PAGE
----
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Le Pen’s father faces renewed allegations of anti-Semitism


Jean-Marie Le Pen, founder of France’s far-right National Front (FN) and father to the party’s current leader Marine Le Pen, sparked outrage over the weekend after making an apparent anti-Semitic pun.


In a video posted on the FN’s website on Friday, Le Pen lashed out at a number of celebrities – including French comedian Guy Bedos, tennis-player-turned-musician Yannick Noah and the singer and actress Madonna – for having expressed their alarm over the party’s victory in the European Parliamentary elections last month.

When reminded by his interviewer that Patrick Bruel, a French singer of Jewish descent, was among the critics, Le Pen chuckled.

“That doesn’t surprise me. Listen, we’ll do up a batch next time,” he said, using the French word “fournée,” a baking term that also means ovenful, to say batch.

Le Pen’s comments met with fierce criticism and on Sunday, SOS Racisme and the French Union of Jewish Students, two groups that fight against racism, announced their intention to file a lawsuit against him.

The European Jewish Congress has also called on the European Union to remove the parliamentary immunity granted to Le Pen as a member of the European Parliament for the FN, demanding he be charged with incitement.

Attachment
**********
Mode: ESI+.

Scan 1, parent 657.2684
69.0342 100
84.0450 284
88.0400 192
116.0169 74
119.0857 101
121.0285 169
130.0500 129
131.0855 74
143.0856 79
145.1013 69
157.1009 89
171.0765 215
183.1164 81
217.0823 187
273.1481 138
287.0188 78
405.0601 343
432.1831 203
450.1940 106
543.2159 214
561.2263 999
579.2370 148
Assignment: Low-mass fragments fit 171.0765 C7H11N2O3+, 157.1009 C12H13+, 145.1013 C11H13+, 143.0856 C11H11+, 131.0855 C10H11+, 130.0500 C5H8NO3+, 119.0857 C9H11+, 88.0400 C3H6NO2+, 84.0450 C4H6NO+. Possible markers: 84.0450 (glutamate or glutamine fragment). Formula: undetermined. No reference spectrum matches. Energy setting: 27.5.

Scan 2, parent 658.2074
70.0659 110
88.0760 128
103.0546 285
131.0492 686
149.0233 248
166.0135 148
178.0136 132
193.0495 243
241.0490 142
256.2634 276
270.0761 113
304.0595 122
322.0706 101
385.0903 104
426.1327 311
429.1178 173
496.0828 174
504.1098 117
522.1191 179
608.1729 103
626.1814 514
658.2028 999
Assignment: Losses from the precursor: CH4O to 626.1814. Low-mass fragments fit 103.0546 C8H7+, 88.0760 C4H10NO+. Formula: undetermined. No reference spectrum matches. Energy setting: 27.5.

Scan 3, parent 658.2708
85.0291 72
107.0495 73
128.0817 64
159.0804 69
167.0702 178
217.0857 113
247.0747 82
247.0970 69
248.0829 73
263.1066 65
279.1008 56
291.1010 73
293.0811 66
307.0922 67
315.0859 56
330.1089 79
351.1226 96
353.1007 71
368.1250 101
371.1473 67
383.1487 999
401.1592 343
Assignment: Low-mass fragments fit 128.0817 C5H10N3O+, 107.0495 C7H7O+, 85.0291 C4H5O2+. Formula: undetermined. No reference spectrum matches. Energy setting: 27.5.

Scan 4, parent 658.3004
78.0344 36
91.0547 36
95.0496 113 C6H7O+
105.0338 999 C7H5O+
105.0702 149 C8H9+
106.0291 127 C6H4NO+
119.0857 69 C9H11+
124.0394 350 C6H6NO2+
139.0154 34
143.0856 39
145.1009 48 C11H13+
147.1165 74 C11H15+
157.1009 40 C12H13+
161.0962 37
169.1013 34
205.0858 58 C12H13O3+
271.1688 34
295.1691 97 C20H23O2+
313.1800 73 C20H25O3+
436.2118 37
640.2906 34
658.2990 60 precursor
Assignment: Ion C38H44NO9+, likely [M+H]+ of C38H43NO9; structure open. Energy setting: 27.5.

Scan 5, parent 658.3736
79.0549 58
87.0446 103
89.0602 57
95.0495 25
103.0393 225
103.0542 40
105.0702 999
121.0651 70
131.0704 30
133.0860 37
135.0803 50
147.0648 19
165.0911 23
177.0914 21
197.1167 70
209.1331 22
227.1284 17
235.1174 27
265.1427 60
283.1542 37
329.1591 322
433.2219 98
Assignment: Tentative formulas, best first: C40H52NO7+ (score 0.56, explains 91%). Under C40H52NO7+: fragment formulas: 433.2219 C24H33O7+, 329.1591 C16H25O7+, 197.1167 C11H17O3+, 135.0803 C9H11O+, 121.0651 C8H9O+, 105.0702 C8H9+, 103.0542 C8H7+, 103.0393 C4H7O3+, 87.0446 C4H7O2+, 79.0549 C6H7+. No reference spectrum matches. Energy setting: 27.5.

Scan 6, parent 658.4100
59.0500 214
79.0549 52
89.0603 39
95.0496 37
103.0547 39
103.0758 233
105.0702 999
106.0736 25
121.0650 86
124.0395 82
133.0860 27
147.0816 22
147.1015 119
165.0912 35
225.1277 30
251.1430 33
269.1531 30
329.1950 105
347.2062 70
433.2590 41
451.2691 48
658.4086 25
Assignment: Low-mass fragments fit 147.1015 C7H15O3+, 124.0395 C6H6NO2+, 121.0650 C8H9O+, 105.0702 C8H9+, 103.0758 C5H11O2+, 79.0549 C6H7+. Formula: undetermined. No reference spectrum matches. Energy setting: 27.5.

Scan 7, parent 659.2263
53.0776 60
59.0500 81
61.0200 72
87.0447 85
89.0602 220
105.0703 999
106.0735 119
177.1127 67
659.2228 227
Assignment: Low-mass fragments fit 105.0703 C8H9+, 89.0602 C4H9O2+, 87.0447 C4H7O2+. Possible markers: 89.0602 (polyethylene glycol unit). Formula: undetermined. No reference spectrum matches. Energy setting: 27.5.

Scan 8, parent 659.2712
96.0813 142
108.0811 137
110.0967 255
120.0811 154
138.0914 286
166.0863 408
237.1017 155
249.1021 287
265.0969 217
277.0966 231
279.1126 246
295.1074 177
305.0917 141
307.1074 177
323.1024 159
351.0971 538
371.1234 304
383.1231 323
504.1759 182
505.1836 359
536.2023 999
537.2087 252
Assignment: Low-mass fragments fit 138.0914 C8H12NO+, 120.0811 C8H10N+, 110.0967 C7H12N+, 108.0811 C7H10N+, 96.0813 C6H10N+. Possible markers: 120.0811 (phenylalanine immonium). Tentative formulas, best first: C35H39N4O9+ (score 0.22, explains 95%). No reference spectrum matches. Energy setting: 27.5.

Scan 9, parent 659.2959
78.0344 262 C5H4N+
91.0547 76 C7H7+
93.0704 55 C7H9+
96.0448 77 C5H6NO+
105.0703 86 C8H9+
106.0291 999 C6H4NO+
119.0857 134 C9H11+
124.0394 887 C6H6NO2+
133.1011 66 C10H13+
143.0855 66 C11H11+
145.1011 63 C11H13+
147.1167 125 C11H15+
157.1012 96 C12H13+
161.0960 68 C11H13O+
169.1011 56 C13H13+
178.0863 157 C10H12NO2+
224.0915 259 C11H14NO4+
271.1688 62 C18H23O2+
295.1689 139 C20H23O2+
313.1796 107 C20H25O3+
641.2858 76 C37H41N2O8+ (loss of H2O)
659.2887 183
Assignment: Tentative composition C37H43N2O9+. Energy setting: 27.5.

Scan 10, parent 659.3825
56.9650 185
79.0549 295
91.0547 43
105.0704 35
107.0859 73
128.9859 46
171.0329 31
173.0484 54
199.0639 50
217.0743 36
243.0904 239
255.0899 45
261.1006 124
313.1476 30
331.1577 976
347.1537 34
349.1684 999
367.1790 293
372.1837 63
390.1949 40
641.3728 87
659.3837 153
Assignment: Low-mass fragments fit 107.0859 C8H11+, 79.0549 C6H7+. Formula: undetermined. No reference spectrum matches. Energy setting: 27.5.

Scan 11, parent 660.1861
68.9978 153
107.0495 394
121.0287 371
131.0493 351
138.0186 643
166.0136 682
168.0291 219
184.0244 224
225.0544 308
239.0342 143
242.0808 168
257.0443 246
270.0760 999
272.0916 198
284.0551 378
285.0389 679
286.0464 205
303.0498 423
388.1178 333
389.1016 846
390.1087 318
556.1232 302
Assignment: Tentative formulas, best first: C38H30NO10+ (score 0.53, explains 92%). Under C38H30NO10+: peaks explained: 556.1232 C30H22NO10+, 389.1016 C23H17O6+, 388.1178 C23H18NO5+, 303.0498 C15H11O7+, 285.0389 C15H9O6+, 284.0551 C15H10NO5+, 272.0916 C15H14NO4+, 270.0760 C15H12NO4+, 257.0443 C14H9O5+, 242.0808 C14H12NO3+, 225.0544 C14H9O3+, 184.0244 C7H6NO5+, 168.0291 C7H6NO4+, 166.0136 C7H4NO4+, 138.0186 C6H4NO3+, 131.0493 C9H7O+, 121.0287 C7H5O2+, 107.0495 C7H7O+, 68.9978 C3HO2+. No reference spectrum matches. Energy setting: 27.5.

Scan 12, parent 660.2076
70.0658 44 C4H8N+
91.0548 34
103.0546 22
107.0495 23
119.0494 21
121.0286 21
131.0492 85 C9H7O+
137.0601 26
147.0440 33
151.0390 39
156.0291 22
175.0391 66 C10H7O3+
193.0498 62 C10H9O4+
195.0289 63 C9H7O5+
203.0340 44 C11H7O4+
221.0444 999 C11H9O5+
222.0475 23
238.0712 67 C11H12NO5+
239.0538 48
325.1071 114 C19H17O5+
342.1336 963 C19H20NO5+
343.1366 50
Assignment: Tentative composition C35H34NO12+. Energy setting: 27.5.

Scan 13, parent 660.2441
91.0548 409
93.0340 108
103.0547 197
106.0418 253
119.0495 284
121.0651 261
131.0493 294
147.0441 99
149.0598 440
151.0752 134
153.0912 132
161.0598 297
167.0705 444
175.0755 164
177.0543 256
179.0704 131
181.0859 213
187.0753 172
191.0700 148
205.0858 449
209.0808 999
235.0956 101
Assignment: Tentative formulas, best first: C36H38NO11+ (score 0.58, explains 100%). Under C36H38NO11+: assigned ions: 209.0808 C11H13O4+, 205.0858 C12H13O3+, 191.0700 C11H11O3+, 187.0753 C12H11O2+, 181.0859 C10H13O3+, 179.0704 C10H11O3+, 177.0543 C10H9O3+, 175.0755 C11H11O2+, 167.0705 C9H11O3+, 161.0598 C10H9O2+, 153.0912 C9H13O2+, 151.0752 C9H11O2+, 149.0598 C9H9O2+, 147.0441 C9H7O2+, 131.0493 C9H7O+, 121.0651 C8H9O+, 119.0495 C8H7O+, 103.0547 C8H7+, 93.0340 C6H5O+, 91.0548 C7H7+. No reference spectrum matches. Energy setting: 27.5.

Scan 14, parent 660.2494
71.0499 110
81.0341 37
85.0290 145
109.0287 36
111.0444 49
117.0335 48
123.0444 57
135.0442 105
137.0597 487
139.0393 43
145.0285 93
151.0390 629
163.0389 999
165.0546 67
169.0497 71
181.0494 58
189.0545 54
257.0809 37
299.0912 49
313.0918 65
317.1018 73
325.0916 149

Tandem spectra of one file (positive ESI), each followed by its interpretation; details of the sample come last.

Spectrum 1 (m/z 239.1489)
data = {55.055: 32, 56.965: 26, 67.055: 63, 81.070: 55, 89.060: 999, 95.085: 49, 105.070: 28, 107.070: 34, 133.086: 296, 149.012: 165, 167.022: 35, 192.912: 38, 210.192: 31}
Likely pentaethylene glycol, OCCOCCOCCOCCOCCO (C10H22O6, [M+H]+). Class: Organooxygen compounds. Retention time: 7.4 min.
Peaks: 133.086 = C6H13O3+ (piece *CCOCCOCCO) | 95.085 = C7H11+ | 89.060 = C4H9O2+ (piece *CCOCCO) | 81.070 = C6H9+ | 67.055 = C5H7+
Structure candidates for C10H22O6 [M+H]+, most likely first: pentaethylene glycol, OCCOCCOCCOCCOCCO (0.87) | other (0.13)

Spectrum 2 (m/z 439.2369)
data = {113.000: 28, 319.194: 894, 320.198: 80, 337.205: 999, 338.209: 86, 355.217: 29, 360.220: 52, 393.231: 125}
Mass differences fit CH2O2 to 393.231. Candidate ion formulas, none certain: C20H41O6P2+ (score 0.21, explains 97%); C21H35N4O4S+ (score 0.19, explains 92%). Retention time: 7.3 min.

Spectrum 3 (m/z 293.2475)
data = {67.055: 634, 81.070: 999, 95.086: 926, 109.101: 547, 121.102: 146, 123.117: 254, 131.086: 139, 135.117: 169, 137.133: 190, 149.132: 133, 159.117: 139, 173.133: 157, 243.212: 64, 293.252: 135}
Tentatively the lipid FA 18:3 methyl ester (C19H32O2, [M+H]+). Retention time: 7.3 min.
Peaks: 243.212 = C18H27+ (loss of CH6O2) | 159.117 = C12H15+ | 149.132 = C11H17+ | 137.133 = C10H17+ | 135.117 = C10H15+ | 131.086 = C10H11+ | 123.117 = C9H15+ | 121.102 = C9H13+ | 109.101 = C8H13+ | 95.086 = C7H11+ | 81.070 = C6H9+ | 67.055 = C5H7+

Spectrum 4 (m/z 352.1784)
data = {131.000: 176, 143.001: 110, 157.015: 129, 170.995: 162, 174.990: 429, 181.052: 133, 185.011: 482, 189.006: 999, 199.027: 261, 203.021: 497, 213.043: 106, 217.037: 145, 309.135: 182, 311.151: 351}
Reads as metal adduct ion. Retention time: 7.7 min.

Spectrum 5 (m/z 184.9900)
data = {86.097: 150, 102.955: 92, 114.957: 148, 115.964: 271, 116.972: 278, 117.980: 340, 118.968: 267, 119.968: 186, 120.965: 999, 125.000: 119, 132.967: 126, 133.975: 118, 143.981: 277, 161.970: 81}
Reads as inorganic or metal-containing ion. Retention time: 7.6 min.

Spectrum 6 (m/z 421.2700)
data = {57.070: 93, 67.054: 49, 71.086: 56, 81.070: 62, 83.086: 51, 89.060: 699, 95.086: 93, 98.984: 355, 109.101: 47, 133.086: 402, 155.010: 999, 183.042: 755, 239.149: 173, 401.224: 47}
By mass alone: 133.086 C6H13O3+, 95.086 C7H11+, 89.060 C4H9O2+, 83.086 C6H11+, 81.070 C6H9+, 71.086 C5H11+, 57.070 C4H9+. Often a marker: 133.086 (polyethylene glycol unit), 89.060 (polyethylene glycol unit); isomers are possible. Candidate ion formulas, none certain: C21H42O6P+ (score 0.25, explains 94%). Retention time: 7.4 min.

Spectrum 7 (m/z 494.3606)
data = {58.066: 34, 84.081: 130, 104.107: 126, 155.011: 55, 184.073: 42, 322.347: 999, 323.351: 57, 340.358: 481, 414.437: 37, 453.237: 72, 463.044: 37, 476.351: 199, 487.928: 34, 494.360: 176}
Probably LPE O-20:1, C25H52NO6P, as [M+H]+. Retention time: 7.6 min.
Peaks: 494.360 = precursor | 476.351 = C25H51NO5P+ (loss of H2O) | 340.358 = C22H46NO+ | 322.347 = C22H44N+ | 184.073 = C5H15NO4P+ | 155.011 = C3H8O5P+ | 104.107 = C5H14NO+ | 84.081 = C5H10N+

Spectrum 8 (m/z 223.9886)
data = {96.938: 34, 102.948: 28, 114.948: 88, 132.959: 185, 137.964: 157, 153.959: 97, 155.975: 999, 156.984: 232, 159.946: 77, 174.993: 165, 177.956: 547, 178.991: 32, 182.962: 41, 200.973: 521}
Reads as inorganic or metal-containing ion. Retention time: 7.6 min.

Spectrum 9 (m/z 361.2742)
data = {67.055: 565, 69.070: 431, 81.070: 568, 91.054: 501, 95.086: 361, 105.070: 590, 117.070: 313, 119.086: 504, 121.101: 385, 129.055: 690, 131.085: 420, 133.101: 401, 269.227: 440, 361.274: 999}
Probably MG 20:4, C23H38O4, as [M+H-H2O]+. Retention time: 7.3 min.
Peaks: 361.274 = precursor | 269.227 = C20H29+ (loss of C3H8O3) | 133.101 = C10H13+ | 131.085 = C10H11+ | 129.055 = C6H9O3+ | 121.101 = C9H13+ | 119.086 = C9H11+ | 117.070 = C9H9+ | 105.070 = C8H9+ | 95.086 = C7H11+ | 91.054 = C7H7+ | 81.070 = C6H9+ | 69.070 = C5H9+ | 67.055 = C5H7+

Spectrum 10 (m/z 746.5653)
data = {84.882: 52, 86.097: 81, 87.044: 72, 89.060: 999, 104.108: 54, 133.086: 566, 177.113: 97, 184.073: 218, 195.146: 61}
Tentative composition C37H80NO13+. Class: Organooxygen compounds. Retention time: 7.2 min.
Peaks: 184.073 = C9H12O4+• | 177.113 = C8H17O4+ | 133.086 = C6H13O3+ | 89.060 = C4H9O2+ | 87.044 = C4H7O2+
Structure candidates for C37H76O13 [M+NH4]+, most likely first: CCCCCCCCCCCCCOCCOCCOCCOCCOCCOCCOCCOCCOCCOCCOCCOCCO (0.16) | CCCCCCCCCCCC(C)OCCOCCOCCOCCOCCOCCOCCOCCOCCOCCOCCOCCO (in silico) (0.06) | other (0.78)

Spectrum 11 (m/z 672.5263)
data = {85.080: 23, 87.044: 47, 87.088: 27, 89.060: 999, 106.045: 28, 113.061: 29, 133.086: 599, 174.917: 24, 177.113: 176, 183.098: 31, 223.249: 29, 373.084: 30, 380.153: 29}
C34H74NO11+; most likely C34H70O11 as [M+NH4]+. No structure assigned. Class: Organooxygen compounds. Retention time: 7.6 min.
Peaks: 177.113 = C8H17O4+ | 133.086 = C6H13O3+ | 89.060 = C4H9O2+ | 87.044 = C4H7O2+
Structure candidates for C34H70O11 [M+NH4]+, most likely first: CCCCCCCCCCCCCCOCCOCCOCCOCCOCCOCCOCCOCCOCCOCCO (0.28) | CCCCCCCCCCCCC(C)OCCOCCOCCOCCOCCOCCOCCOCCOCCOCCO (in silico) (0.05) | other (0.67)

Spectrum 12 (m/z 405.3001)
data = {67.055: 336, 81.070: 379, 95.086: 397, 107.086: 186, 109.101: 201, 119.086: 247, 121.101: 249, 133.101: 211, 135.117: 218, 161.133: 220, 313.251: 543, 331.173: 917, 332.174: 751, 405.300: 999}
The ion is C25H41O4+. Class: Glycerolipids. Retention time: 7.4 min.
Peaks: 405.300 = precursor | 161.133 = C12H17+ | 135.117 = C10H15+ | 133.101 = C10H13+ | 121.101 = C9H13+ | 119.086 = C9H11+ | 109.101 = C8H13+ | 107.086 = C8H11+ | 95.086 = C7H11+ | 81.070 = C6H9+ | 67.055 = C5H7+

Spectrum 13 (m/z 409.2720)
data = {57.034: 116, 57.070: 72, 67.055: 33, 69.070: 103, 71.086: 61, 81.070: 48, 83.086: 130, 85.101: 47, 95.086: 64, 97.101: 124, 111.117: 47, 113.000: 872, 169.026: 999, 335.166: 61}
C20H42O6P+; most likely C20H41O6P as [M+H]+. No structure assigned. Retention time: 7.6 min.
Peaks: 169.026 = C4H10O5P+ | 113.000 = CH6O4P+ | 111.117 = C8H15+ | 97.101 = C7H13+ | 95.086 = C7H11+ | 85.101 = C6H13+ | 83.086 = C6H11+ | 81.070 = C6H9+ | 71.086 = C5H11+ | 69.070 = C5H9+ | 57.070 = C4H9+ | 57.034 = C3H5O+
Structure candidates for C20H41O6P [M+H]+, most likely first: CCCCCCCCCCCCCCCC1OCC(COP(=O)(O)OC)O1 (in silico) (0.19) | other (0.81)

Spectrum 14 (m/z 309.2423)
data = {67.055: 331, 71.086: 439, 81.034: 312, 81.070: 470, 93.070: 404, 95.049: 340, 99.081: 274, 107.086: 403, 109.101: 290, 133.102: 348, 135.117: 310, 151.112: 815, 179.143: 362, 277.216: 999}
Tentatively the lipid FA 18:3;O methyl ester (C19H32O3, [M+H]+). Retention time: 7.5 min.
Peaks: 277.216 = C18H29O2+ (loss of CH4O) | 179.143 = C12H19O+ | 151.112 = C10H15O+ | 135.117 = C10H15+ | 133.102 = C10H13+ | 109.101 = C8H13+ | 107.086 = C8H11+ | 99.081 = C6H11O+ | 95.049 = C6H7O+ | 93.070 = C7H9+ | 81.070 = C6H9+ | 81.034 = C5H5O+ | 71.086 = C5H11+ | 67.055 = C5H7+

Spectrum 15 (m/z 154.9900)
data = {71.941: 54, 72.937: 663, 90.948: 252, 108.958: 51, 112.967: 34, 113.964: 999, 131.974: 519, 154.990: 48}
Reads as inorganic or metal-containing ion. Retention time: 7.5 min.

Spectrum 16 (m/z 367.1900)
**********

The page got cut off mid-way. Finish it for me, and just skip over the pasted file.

Meanwhile, Bruel responded to the video with a tweet that said, “J.M. Le Pen reoffends ... Did he need to remind us of his true face and that of the FN?”

An embarrassed FN

It is not the first time Le Pen has been accused of anti-Semitism, which is considered a serious crime in France.

He has often used subtle word play to hint at certain views without stating them overtly. In 1996, he was convicted of inciting racial hatred after saying that the gas chambers used to kill Jews during the Holocaust were “merely a detail in the history of the Second World War.”

But Le Pen’s recent comments came as an embarrassment to the FN, which has sought to soften its image ever since Marine Le Pen took over the party leadership from him in 2011.

In an interview with French daily Le Figaro, Marine Le Pen said she was convinced her father’s remarks had been maliciously misunderstood, but criticised him for demonstrating poor judgment.

“To have not foreseen how this phrase would be interpreted is a political mistake the National Front is [now] paying for,” she said. “If there is any positive side to this controversy, it’s that it has allowed me to reiterate that the National Front condemns all forms of anti-Semitism in the strongest terms possible.”

Louis Aliot, vice-president of the FN, also sought to distance the party from Le Pen’s comments, describing them as “politically stupid and deplorable”.

Le Pen, however, has remained largely unapologetic.

“The word ‘batch’ which I used in my videocast obviously had no anti-Semitic connotations, except for imbeciles or my political enemies,” he wrote in a strongly worded statement defending his actions.

He also later went on France’s BFM TV, where he said that he was a “free man” and had never uttered a single anti-Semitic comment over the course of his 60-year career.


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